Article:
The ending of the national COVID-19 public health emergency means something more for Colorado employers: it triggers the end of the extra Public Health Emergency Sick Leave employers have been providing employees since January 2021. (See the previous Leavitt Group article The National Emergency is Over! FAQs Address Unwinding of COVID-19 Public Health Emergency / National Emergency Impact on Health Plans.) Effective June 8, Colorado employers will no longer be obligated to provide such leave. However, there are still additional employee leave obligations employers should ensure are complied with (or prepared to comply with) following the impending end of the PHE sick leave. What do Colorado employers need to know?
Wait! There remain state leaves to consider.
As COVID leave ends, Colorado employers are reminded that since January 1, 2023, Colorado employers must provide state Family and Medical Leave Insurance (FAMLI). Beginning in January 2024, most Colorado workers will be eligible to apply for FAMLI leave benefits and receive compensation from the state while addressing family and medical needs for themselves or family members.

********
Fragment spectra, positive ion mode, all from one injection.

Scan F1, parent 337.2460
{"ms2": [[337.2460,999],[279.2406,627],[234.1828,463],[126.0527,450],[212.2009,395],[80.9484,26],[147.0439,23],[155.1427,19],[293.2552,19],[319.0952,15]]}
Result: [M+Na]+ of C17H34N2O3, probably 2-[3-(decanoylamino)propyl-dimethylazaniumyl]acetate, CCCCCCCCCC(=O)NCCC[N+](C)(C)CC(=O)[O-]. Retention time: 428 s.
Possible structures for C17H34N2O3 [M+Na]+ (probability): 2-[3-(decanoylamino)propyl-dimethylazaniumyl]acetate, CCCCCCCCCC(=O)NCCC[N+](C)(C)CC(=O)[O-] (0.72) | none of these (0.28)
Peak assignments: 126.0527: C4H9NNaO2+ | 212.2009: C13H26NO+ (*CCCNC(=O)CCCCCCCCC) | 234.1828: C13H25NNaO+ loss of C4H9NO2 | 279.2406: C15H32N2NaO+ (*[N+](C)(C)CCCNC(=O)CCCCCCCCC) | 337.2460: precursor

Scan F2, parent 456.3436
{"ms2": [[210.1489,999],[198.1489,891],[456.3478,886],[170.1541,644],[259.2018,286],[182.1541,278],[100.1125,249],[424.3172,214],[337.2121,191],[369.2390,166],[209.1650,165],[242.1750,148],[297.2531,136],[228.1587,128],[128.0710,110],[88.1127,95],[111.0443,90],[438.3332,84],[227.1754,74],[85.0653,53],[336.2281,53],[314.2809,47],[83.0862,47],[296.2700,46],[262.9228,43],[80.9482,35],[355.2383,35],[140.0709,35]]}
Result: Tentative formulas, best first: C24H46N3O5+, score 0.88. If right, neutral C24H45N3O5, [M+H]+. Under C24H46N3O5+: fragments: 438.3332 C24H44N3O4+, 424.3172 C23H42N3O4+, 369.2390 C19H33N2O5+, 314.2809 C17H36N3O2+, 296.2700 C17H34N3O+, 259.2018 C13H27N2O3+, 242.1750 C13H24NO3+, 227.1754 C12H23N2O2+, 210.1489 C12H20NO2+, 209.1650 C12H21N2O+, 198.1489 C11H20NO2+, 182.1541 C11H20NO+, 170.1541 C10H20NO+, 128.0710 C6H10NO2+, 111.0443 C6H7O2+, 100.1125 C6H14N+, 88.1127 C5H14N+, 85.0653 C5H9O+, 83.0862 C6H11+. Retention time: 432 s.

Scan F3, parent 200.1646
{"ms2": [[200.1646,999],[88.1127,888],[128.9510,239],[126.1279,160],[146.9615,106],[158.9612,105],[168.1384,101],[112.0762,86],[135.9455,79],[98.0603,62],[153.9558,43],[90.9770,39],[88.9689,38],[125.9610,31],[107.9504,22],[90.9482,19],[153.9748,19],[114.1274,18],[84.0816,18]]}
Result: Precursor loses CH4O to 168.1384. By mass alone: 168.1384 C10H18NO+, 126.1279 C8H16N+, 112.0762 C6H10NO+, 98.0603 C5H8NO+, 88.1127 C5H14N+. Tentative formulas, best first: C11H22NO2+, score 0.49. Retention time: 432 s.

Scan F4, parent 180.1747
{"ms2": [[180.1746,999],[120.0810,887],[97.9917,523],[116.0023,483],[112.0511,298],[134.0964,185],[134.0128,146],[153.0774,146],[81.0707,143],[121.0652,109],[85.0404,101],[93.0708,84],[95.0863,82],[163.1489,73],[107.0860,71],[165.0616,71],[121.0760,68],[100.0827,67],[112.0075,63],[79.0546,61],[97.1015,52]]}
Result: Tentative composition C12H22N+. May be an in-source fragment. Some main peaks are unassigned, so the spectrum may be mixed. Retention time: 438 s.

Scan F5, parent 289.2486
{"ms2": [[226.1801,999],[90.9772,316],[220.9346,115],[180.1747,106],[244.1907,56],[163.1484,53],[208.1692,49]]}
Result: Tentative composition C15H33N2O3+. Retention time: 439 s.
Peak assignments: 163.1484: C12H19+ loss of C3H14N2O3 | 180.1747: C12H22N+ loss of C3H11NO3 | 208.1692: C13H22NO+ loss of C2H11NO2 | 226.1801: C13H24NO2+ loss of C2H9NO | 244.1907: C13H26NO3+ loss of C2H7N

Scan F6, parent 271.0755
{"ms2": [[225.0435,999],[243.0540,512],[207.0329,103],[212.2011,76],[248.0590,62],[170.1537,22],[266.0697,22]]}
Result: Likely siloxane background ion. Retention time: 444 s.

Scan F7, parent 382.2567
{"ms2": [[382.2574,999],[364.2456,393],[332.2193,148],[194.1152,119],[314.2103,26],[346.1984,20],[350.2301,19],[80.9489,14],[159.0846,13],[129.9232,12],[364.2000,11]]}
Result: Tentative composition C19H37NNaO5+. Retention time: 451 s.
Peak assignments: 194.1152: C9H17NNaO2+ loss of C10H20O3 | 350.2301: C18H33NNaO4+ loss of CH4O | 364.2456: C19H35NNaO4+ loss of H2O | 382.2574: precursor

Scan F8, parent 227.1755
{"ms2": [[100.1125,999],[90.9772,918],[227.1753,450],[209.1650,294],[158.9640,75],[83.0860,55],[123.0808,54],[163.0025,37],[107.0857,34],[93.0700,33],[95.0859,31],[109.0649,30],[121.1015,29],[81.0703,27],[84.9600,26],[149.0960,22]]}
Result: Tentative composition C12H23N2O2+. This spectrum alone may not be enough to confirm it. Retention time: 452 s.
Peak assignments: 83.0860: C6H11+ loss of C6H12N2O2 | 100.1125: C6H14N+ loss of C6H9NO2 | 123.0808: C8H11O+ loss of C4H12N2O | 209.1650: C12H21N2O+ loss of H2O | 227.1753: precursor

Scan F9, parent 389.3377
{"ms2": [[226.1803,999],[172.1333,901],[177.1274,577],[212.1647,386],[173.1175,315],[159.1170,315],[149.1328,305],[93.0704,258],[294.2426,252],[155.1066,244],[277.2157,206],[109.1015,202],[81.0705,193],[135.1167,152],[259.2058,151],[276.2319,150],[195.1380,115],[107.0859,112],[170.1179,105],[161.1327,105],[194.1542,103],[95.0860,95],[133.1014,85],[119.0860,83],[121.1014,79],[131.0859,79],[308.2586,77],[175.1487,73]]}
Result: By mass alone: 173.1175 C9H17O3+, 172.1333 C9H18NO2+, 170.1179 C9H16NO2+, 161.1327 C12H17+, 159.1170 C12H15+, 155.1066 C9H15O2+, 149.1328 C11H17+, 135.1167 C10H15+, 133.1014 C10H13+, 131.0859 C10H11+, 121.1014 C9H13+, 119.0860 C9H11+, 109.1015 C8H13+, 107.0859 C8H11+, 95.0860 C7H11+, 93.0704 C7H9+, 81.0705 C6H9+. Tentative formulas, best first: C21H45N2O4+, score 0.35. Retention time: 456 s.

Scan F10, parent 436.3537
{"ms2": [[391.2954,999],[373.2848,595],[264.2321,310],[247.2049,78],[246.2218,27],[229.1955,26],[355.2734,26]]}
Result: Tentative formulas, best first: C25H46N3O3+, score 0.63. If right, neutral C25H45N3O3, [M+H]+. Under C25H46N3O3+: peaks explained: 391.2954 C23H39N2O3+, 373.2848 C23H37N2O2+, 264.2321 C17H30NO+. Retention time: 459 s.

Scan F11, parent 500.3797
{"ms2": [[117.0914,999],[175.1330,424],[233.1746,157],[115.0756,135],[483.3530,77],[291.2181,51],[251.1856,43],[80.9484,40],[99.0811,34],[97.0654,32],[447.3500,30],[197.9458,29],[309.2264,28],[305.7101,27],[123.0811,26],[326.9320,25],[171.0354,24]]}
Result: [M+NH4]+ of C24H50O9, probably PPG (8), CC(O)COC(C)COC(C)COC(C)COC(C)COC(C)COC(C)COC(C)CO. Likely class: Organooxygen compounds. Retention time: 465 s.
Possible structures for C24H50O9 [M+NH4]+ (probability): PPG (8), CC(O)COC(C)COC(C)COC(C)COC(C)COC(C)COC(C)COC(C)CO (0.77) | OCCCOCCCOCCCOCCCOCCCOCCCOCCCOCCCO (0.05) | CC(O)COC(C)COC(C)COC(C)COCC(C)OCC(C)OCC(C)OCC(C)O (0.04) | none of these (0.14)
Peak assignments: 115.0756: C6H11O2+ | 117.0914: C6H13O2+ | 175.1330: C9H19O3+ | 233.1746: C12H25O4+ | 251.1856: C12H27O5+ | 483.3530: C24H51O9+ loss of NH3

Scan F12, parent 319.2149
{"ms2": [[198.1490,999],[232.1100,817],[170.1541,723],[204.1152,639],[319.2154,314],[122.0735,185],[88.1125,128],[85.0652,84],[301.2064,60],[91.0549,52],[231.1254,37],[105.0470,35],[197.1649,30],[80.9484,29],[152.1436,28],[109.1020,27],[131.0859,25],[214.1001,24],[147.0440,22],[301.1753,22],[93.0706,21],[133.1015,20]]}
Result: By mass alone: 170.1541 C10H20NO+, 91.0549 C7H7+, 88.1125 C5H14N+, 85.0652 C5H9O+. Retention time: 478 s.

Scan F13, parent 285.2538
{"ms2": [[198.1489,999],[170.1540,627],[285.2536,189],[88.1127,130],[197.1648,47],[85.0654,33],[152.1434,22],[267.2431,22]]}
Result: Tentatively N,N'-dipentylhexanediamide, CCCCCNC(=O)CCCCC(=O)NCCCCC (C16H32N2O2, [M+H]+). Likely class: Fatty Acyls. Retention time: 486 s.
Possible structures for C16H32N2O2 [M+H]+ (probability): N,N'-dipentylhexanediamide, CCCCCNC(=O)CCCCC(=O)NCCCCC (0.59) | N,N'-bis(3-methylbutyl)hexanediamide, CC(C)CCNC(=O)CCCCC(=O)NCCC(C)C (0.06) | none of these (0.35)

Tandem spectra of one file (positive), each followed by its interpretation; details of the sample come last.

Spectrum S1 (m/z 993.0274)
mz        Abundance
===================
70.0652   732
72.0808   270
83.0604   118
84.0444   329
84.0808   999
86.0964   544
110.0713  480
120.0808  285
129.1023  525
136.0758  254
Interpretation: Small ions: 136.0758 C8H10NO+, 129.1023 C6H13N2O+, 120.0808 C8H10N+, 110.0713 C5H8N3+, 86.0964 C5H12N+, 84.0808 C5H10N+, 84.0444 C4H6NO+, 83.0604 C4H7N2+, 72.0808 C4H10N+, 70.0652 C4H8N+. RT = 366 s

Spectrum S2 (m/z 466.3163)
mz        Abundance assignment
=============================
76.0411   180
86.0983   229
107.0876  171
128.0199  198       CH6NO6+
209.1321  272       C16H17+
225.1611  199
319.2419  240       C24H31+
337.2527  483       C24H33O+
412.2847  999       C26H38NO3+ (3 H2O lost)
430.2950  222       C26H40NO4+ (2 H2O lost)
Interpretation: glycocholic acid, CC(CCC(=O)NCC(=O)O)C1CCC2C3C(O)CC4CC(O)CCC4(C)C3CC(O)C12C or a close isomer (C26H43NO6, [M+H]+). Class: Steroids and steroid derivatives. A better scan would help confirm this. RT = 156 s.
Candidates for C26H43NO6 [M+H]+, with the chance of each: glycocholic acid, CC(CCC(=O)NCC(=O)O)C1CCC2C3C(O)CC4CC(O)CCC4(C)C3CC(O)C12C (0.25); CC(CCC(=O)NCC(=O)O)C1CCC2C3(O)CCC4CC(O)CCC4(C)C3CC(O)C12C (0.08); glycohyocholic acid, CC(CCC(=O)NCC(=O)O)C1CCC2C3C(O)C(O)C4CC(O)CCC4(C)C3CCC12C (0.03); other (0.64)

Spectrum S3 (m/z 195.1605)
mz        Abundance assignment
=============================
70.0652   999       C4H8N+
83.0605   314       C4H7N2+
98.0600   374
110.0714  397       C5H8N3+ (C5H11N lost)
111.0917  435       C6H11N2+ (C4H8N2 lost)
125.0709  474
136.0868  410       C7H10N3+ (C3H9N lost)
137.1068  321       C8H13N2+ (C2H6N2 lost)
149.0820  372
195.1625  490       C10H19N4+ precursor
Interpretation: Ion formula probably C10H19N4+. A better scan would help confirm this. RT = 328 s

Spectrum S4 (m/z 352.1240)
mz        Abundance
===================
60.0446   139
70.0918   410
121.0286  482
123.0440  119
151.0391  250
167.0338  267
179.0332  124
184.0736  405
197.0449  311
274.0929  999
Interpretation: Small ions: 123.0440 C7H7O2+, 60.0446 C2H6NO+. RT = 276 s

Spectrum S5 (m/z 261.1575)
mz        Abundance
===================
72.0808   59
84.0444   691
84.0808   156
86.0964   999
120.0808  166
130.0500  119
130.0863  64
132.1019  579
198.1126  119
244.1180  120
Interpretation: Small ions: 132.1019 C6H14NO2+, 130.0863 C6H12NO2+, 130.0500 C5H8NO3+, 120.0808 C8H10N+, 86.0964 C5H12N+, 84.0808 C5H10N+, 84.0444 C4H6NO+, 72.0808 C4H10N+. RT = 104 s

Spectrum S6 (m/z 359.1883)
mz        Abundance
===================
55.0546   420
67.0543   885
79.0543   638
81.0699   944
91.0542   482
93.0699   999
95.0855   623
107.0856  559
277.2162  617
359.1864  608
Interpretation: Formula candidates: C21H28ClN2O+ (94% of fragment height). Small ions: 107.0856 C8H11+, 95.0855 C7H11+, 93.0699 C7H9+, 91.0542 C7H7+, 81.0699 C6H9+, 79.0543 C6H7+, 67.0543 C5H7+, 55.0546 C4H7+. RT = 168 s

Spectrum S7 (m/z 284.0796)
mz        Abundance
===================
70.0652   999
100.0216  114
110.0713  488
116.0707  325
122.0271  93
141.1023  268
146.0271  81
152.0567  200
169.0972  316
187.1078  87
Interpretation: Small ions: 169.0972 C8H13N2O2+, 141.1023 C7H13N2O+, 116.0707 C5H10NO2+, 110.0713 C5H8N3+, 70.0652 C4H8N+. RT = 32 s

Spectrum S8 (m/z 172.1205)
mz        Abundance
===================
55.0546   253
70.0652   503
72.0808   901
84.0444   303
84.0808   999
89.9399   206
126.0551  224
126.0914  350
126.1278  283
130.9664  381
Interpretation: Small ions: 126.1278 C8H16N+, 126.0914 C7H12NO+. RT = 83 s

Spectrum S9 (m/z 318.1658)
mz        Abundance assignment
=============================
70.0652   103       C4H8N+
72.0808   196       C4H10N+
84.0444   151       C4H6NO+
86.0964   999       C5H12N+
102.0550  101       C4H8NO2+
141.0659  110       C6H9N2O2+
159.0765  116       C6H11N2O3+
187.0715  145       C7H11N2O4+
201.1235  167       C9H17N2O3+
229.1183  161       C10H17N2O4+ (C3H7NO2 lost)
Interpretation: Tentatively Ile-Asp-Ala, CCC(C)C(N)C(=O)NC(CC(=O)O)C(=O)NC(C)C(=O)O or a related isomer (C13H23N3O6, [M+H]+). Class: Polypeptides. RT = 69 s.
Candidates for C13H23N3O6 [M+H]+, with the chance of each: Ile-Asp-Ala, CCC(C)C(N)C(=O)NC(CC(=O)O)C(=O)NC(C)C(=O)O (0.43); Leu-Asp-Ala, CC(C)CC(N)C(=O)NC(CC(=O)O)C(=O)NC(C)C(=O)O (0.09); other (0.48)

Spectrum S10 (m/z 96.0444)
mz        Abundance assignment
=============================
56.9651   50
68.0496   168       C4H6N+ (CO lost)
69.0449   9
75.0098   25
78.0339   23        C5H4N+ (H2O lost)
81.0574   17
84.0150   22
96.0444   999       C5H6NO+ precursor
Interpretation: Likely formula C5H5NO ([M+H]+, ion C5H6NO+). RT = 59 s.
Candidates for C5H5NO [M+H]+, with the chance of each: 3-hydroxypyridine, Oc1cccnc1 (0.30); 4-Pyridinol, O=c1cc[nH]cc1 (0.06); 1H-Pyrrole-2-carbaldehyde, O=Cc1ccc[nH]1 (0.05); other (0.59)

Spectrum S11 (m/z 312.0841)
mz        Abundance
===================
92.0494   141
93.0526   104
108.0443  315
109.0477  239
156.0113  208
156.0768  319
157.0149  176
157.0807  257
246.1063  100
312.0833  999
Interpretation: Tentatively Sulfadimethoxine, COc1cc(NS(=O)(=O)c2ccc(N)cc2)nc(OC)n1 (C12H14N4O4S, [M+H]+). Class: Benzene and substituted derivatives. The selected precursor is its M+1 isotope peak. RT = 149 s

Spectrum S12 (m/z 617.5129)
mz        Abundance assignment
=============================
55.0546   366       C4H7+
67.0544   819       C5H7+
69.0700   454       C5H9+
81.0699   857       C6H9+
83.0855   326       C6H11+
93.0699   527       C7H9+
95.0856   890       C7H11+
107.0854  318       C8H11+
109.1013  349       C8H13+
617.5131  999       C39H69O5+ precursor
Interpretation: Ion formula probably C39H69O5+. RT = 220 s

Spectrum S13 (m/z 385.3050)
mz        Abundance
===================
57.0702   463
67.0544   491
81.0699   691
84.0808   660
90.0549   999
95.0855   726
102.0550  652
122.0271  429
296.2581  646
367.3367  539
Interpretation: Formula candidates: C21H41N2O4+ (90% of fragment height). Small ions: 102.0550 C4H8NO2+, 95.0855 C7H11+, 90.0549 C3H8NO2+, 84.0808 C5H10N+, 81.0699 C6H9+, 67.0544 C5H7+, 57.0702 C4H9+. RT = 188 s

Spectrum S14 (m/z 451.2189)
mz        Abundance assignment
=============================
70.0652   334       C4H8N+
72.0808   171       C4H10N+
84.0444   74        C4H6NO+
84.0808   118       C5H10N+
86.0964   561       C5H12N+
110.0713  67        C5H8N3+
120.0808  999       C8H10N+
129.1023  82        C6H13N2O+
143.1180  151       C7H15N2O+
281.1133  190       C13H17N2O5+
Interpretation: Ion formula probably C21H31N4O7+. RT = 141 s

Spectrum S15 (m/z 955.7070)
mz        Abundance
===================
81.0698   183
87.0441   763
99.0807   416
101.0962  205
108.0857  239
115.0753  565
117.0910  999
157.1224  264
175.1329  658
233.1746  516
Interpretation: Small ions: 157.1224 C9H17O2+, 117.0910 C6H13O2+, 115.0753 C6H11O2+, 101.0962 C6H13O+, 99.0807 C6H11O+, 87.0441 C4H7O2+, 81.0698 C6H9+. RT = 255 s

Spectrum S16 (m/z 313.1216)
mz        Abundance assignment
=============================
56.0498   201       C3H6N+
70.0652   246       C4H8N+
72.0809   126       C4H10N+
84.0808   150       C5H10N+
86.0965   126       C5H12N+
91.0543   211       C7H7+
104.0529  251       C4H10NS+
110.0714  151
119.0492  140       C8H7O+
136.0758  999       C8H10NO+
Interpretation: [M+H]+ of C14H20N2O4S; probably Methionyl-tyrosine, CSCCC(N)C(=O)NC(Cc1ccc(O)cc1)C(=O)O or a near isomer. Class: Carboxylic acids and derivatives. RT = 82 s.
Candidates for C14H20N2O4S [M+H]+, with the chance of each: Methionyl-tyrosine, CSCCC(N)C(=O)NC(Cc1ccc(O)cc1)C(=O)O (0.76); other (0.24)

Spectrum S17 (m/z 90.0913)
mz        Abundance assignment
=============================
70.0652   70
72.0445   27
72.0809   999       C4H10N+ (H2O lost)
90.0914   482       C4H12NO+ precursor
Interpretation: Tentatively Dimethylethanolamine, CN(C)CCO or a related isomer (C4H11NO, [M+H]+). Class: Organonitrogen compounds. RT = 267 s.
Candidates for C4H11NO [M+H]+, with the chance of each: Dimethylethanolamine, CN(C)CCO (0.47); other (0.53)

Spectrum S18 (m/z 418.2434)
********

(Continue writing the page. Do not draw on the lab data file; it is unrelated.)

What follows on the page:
While leave eligibility does not begin until January 2024, Colorado employers have an obligation — starting January 1, 2023 — to collect FAMLI insurance premiums from workers’ wages and provide notice to workers about their new benefit. Private employers with at least 10 employees also must contribute insurance premiums to the state of Colorado to help finance the FAMLI program.
Employers were required to remit payment of FAMLI premiums to the state of Colorado on a quarterly basis. The first quarterly premium payments was due on March 31, 2023. There was a 30-day grace period, however, allowing payment by April 30, 2023.